Chicken genome used to develop new poultry vaccine
US researchers are now making use of a chicken genome
sequence to develop vaccines to fight Marek's disease, which costs the poultry
industry US$1 bln a year worldwide.
AG Professional reports that researchers in Michigan, Delaware and Texas
will be involved in this development project, which is being funded by USDA's
Cooperative State Research, Education, and Extension Service.
Jerry Dodgson and colleagues at Michigan State University, the
USDA-Agricultural Research Service Avian Disease and Oncology Lab, the
University of Delaware and Texas A&M University began by assembling the
physical map of the chicken genome using DNA clones that describe all or nearly
all of the genes in the chicken.
The researchers then began to identify individual genes whose levels went
up or down after infection by Marek's disease virus (MDV)
. To do so, they used a 'gene chip'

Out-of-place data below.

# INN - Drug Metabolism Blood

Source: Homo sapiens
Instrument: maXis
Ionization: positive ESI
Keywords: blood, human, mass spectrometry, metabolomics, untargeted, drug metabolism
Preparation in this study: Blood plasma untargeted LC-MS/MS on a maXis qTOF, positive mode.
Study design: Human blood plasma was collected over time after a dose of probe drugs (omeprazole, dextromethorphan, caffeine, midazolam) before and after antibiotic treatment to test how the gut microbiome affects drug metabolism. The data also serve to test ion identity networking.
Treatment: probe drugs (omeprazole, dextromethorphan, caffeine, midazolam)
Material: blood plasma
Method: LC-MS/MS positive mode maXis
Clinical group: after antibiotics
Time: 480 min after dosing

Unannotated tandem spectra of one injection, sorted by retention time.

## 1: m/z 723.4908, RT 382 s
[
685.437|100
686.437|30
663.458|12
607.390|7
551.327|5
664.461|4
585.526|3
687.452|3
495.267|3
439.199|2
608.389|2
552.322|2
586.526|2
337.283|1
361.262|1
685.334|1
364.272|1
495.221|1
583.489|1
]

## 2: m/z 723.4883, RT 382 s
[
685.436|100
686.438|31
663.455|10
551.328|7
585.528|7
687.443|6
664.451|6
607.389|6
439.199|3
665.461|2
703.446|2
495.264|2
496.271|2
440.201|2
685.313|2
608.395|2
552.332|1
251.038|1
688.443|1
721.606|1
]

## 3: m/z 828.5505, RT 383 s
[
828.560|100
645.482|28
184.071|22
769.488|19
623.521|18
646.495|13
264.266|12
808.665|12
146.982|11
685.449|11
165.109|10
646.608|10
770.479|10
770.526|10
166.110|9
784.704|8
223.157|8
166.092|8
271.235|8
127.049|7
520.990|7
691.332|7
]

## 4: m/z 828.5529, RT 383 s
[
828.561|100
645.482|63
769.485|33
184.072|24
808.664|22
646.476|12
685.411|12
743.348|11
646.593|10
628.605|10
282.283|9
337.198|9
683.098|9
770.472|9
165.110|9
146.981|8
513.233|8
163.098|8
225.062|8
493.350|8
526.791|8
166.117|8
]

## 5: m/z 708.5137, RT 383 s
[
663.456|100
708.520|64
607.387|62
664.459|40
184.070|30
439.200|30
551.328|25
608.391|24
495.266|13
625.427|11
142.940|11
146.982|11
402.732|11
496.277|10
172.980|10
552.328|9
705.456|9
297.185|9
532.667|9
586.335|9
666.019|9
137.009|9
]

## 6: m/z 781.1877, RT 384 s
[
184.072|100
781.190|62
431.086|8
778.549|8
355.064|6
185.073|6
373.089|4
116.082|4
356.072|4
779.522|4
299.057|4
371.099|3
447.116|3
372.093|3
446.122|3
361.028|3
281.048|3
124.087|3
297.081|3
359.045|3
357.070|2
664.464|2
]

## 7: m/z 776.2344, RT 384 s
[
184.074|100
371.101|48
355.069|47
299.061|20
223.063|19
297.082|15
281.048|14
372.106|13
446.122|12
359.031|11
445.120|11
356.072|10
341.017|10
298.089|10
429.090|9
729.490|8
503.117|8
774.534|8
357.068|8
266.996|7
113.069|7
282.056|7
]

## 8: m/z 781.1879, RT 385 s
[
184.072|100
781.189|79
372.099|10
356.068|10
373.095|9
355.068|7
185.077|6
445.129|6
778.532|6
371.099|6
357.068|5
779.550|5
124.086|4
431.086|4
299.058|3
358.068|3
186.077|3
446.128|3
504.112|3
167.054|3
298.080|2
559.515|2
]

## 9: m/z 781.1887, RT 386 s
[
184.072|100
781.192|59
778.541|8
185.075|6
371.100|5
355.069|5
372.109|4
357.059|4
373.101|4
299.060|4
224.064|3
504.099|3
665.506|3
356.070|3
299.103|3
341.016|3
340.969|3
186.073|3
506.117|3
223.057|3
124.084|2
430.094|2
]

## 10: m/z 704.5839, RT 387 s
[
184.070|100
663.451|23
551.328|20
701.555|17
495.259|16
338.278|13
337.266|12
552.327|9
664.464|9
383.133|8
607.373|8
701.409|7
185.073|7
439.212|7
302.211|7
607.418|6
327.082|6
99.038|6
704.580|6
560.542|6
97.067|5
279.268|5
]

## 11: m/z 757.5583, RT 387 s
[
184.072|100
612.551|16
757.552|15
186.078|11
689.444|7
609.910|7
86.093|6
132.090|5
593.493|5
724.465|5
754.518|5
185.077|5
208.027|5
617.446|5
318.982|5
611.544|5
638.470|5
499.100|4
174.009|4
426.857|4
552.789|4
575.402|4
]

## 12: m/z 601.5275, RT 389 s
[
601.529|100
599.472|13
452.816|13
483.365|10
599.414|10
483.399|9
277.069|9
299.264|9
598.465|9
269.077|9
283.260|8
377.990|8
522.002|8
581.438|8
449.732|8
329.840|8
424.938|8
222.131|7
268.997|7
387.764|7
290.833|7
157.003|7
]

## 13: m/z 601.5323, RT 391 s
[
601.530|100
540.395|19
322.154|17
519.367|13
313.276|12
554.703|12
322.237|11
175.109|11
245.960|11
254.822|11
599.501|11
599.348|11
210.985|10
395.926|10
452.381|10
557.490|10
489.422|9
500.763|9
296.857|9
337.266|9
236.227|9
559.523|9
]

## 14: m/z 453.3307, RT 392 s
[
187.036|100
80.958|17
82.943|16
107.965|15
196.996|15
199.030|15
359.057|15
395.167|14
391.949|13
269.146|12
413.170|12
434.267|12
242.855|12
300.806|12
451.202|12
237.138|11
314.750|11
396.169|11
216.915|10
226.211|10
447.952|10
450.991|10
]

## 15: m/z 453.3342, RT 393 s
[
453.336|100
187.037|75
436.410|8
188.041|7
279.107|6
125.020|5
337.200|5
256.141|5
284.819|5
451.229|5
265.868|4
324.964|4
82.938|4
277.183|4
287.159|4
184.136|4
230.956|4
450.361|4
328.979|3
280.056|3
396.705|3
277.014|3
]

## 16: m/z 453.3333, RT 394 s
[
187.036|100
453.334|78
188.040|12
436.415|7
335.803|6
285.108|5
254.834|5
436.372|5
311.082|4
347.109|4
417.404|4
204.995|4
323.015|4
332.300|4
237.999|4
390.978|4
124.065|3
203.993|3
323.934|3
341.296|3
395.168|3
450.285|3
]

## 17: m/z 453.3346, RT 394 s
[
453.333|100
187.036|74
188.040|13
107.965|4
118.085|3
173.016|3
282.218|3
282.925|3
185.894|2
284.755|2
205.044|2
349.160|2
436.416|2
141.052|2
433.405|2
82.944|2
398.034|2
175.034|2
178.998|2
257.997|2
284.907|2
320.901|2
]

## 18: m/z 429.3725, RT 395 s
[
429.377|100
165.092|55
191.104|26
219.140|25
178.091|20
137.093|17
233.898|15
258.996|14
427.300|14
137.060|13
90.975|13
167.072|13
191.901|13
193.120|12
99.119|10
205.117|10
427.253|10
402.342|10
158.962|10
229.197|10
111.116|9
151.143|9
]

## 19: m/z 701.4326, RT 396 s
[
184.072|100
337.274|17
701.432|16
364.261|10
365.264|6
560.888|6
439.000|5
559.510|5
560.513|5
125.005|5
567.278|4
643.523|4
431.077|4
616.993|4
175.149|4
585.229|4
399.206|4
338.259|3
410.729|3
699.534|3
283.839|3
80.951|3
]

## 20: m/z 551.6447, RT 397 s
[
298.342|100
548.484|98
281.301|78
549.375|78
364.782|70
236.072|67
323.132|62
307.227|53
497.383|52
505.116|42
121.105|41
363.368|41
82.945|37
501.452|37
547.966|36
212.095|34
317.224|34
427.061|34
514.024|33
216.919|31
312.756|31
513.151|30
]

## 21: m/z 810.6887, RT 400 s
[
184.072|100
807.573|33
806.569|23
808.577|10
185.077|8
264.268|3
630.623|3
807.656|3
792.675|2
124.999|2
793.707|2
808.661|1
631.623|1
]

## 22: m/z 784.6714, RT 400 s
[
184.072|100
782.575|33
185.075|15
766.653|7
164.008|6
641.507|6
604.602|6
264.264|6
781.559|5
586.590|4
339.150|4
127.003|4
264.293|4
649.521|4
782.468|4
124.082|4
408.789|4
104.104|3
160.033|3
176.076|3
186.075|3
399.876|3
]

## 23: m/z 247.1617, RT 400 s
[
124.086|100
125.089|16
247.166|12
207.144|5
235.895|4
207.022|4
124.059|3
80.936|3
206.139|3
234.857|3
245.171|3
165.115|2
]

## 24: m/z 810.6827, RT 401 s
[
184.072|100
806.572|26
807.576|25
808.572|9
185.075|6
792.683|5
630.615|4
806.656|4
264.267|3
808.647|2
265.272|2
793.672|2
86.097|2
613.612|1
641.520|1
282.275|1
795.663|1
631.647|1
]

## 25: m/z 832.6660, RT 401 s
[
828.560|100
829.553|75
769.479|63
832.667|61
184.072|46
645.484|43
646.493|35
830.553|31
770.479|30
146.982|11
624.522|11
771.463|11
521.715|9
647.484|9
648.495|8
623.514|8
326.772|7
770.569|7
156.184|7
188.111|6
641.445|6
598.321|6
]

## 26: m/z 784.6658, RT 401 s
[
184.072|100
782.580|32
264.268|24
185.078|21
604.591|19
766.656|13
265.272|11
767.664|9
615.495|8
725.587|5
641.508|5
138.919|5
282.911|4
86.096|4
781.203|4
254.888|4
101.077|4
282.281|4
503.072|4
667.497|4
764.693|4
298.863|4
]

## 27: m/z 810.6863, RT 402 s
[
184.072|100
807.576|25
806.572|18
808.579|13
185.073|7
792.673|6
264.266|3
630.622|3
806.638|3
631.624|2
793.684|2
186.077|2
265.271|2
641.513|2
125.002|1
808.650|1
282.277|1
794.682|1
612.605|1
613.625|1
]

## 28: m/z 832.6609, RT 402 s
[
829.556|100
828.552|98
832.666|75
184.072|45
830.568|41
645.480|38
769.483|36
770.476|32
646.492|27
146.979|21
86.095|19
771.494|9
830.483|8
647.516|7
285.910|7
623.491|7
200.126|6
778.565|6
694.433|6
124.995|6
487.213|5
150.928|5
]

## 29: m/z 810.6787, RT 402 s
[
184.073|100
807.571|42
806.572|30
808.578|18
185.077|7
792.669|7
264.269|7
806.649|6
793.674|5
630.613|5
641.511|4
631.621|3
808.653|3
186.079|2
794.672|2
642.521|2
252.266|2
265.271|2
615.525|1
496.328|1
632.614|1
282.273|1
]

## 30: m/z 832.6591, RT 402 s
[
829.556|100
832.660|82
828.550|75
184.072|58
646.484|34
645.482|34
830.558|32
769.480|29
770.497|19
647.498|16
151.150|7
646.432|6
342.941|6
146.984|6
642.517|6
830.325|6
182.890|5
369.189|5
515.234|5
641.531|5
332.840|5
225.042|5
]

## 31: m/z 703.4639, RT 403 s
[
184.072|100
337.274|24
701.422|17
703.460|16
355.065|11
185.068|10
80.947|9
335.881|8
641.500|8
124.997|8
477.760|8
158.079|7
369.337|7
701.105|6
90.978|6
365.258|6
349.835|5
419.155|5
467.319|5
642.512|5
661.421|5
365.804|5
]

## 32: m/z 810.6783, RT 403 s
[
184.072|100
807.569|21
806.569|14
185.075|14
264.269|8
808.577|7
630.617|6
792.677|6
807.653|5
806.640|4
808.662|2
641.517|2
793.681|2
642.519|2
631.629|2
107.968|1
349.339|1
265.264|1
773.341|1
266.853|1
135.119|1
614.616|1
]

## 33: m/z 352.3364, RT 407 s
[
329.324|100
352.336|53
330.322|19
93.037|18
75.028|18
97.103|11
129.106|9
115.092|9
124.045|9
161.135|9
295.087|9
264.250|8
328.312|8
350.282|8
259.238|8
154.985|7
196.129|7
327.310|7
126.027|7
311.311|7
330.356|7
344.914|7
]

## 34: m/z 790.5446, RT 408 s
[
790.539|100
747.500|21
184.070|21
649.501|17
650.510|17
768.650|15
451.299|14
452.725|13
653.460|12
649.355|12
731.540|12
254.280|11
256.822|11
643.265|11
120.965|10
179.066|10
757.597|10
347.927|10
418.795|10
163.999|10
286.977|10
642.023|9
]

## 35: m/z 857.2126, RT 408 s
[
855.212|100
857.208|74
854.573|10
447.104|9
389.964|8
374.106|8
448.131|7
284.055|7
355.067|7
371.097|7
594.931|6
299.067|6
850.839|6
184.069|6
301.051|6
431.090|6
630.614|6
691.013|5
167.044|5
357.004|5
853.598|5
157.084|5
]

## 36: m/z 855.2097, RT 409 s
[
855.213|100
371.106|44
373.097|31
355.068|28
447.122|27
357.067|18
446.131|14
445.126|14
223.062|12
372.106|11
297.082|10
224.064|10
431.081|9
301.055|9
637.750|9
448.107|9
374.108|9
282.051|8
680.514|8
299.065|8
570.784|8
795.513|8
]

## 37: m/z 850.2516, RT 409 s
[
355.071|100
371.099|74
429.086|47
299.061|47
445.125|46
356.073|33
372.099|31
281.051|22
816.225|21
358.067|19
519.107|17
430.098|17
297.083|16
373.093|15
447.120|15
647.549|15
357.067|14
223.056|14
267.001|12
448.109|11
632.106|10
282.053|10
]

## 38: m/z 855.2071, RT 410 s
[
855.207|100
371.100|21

with approx. 13,000 gene sequences (about half the chicken genes) to assay
levels of gene products before and after MDV infection, and in chicken lines
that were highly susceptible versus lines that were more resistant.
Distinguish infected and uninfected cells
MDV spreads via inhaled feather dander. So, infected tissue is a mixture of
uninfected and infected cells, making it difficult to distinguish differences
between them. Using a laser to micro-dissect a clump of infected cells from
uninfected ones, the group discovered a suite of genes in the chicken genome
that influence the course of viral infection. This new understanding of the
interaction between the virus and the genes was used to develop new ways to
identify genes in the chicken that are turned on or modified by MDV infection.
Through this research, a new recombinant vaccine was developed by cloning
one of the identified genes, called chicken MIP-1, into the vaccine strain of
the virus. The protection this vaccine provides is comparable to that afforded
by the best commercially available vaccines.
The chicken genome sequence developed during this project is now available
to scientists working on MDV worldwide.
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